Characterization and modeling of thermo-mechanical fatigue crack growth in a single crystal superalloy
Turbine engine blades are subjected to extreme conditions characterized by significant and simultaneous excursions in both stress and temperature. These conditions promote thermo-mechanical fatigue (TMF) crack growth which can significantly reduce component design life beyond that which would be predicted from isothermal/constant load amplitude results. A thorough understanding of the thermo-mechanical fatigue crack behavior in single crystal superalloys is crucial to accurately evaluate component life to ensure reliable operations without blade fracture through the use of “retirement for cause” (RFC). This research was conducted on PWA1484, a single crystal superalloy used by Pratt & Whitney for turbine blades.
Initially, an isothermal constant amplitude fatigue crack growth rate database was developed, filling a void that currently exists in published literature. Through additional experimental testing, fractography, and modeling, the effects of temperature interactions, load interactions, oxidation and secondary crystallographic orientation on the fatigue crack growth rate and the underlying mechanisms responsible were determined. As is typical in published literature, an R Ratio of 0.7 displays faster crack growth when compared to R = 0.1. The effect of temperature on crack growth rate becomes more pronounced as the crack driving force increases. In addition secondary orientation and R Ratio effects on crack growth rate were shown to increase with increasing temperature. Temperature interaction testing between 649°C and 982°C showed that for both R = 0.1 and 0.7, retardation is present at larger alternating cycle blocks and acceleration is present at smaller alternating cycle blocks. This transition from acceleration to retardation occurs between 10 and 20 alternating cycles for R = 0.1 and around 20 alternating cycles for R = 0.7. Load interaction testing showed that when the crack driving force is near KIC the overload size greatly influences whether acceleration or retardation will occur at 982°C. Semi-realistic spectrum testing demonstrated the extreme sensitivity that relative loading levels play on fatigue crack growth life while also calling into question the importance of dwell times. A crack trajectory modeling approach using blade primary and secondary orientations was used to determine whether crack propagation will occur on crystallographic planes or normal to the applied load.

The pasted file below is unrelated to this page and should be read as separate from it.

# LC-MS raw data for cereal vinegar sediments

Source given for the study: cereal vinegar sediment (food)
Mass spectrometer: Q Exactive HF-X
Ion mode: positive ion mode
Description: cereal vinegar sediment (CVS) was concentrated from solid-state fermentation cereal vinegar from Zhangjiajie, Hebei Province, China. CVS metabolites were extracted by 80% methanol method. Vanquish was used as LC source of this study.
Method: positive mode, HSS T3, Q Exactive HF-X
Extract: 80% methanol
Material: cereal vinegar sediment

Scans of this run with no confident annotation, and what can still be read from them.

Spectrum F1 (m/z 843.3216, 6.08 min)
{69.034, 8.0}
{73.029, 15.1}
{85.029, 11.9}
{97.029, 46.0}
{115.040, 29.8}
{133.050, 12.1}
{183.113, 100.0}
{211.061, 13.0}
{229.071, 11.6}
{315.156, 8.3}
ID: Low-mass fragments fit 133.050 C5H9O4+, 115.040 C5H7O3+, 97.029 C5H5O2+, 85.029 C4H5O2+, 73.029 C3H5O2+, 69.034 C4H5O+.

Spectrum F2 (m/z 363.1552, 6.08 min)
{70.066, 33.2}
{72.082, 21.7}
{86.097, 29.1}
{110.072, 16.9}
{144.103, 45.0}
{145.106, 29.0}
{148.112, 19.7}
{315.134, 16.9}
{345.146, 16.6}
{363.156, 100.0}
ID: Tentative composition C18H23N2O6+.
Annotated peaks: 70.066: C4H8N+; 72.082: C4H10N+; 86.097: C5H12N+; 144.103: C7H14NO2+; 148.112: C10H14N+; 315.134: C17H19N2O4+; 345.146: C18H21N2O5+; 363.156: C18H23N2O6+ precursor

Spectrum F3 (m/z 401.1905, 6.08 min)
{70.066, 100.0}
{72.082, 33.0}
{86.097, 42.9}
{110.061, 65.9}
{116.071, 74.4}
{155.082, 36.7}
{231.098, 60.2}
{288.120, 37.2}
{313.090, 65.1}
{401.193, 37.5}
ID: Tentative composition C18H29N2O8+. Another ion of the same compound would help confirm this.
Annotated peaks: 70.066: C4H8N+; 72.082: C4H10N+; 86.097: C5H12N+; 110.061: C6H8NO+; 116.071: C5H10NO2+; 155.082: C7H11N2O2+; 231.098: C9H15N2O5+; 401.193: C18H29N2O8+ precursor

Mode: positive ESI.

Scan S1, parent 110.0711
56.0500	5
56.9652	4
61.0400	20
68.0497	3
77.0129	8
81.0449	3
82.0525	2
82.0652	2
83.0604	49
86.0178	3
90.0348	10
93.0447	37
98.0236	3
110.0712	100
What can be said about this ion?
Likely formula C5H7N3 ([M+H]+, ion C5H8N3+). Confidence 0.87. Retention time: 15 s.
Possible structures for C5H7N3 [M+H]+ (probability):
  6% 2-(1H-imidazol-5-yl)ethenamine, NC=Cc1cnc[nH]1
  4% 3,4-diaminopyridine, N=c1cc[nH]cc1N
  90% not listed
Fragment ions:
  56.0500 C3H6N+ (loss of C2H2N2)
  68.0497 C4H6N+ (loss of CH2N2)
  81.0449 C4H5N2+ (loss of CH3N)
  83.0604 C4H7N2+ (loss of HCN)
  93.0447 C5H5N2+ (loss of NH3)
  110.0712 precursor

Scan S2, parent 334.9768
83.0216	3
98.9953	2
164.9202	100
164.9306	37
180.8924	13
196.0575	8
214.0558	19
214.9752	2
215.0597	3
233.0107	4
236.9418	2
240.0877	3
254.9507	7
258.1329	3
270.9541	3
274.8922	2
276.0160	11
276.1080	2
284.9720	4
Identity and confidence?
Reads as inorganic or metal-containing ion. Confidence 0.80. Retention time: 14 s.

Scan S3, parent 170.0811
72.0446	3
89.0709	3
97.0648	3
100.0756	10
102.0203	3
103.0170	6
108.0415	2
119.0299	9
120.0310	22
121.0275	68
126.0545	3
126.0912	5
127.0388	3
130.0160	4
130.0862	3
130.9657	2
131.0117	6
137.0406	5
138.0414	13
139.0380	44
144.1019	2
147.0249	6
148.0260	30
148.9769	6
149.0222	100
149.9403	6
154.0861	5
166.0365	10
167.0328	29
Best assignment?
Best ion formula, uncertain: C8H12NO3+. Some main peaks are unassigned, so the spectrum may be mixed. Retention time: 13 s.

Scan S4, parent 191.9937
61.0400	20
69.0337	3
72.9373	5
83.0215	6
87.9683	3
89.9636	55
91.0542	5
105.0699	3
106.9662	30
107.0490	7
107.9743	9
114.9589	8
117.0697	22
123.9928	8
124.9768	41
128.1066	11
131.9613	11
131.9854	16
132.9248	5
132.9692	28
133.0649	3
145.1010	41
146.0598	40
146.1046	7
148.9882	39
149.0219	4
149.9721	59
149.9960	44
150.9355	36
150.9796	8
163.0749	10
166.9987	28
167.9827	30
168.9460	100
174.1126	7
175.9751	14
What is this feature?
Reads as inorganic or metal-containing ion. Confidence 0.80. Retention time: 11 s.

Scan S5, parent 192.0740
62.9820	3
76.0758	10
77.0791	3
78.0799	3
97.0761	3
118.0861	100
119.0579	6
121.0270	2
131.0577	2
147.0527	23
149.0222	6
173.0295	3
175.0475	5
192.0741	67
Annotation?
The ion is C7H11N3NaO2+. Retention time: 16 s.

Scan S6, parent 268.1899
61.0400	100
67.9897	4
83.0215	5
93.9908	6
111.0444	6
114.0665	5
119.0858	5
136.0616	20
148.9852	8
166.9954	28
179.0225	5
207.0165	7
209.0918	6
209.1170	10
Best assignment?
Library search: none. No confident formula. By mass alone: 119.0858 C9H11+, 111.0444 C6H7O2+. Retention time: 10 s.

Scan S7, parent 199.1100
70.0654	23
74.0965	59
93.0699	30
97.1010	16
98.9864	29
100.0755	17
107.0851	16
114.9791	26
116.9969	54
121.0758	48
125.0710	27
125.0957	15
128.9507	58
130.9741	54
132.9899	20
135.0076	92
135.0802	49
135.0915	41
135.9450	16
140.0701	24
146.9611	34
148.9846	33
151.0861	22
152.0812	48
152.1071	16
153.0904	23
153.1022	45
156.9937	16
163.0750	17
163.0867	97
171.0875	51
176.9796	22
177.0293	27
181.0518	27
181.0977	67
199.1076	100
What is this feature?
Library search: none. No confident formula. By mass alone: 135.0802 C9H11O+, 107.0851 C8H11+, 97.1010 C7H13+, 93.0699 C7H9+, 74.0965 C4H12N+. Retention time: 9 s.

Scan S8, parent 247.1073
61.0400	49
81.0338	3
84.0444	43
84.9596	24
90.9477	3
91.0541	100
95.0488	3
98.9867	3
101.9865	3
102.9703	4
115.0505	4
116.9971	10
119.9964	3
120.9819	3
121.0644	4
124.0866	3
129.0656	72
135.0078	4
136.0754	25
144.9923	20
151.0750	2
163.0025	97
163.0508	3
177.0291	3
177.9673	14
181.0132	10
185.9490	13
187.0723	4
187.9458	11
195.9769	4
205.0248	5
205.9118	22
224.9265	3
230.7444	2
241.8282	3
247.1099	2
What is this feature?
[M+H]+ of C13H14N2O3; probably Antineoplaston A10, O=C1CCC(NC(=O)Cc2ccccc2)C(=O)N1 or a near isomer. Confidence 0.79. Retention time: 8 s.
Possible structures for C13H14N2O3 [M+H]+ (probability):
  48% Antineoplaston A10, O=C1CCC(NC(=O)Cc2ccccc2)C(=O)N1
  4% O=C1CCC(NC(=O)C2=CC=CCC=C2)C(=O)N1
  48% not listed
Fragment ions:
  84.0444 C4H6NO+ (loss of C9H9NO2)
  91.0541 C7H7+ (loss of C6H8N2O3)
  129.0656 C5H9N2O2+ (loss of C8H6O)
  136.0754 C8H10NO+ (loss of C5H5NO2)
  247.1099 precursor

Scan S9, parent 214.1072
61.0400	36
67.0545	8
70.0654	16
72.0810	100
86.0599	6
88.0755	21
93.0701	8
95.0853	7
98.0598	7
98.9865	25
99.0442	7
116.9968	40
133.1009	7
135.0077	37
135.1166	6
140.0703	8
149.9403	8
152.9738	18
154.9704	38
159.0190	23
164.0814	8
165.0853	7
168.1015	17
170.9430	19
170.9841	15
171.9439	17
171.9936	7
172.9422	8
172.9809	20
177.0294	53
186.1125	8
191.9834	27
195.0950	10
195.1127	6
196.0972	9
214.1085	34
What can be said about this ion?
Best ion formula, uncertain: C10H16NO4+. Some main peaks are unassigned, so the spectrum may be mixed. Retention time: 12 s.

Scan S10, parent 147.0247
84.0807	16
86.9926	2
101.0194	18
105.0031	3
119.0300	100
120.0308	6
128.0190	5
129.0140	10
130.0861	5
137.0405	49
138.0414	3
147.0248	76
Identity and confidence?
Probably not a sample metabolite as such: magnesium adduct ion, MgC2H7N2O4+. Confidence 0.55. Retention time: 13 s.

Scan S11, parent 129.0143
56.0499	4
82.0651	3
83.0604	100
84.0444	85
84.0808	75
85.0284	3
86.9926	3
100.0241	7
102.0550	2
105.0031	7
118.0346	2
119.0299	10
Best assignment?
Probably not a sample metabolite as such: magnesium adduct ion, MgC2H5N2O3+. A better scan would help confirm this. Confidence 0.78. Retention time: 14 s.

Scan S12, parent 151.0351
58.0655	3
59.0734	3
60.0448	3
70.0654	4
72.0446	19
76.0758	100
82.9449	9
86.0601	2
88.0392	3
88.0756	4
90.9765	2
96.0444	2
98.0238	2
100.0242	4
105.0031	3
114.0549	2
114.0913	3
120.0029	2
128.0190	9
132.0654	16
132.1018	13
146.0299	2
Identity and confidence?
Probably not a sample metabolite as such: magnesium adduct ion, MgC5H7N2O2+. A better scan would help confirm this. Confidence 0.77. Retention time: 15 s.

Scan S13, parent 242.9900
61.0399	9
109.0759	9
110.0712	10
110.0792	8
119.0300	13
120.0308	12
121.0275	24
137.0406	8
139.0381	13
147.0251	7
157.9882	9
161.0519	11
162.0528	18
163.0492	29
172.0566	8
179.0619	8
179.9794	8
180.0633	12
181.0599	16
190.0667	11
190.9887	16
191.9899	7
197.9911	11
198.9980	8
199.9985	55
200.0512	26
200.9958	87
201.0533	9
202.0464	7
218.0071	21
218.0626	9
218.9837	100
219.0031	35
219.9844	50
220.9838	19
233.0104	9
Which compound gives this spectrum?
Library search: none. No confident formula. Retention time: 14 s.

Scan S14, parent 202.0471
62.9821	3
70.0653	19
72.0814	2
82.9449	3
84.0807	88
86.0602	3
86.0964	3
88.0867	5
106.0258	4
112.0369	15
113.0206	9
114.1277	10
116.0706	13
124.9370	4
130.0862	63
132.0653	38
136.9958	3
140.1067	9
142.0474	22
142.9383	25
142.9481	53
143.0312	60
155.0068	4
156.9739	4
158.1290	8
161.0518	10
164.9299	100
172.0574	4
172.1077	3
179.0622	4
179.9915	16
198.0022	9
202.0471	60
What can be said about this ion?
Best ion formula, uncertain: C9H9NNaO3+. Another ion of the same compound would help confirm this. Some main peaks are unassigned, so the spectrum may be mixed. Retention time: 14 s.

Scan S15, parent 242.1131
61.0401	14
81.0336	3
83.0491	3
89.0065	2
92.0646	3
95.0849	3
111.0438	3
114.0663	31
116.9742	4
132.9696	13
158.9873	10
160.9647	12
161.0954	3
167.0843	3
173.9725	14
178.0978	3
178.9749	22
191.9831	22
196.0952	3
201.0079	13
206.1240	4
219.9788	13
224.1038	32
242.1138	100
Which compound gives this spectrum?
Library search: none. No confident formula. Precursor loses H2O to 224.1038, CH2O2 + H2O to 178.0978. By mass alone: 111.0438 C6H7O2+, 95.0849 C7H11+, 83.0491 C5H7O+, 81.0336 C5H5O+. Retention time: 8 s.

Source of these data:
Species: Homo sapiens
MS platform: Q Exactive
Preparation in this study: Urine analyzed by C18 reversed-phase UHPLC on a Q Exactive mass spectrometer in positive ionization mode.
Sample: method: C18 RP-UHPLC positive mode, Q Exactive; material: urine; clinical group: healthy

Crack plane determination using a scanning electron microscope enabled verification of the crack trajectory modeling approach. The isothermal constant amplitude fatigue crack growth results fills a much needed void in currently available data. While the temperature and load interaction fatigue crack growth results reveal the acceleration and retardation that is present in cracks growing in single crystal turbine blade materials under TMF conditions. This research also provides a deeper understanding of the failure and deformation mechanisms responsible for crack growth during thermo-mechanical fatigue. The crack path trajectory modeling will help enable “Retirement for Cause” to be used for critical turbine engine components, a drastic improvement over the standard “safe-life” calculations while also reducing the risk of catastrophic failure due to “chunk liberation” as a function of time. Leveraging off this work there exists the possibility of developing a “local approach” to define a crack growth forcing function in single crystal superalloys.
Author: Benjamin Scott Adair, Dissertation; George W. Woodruff School of Mechanical Engineering; Georgia Institute of Technology; August, 2013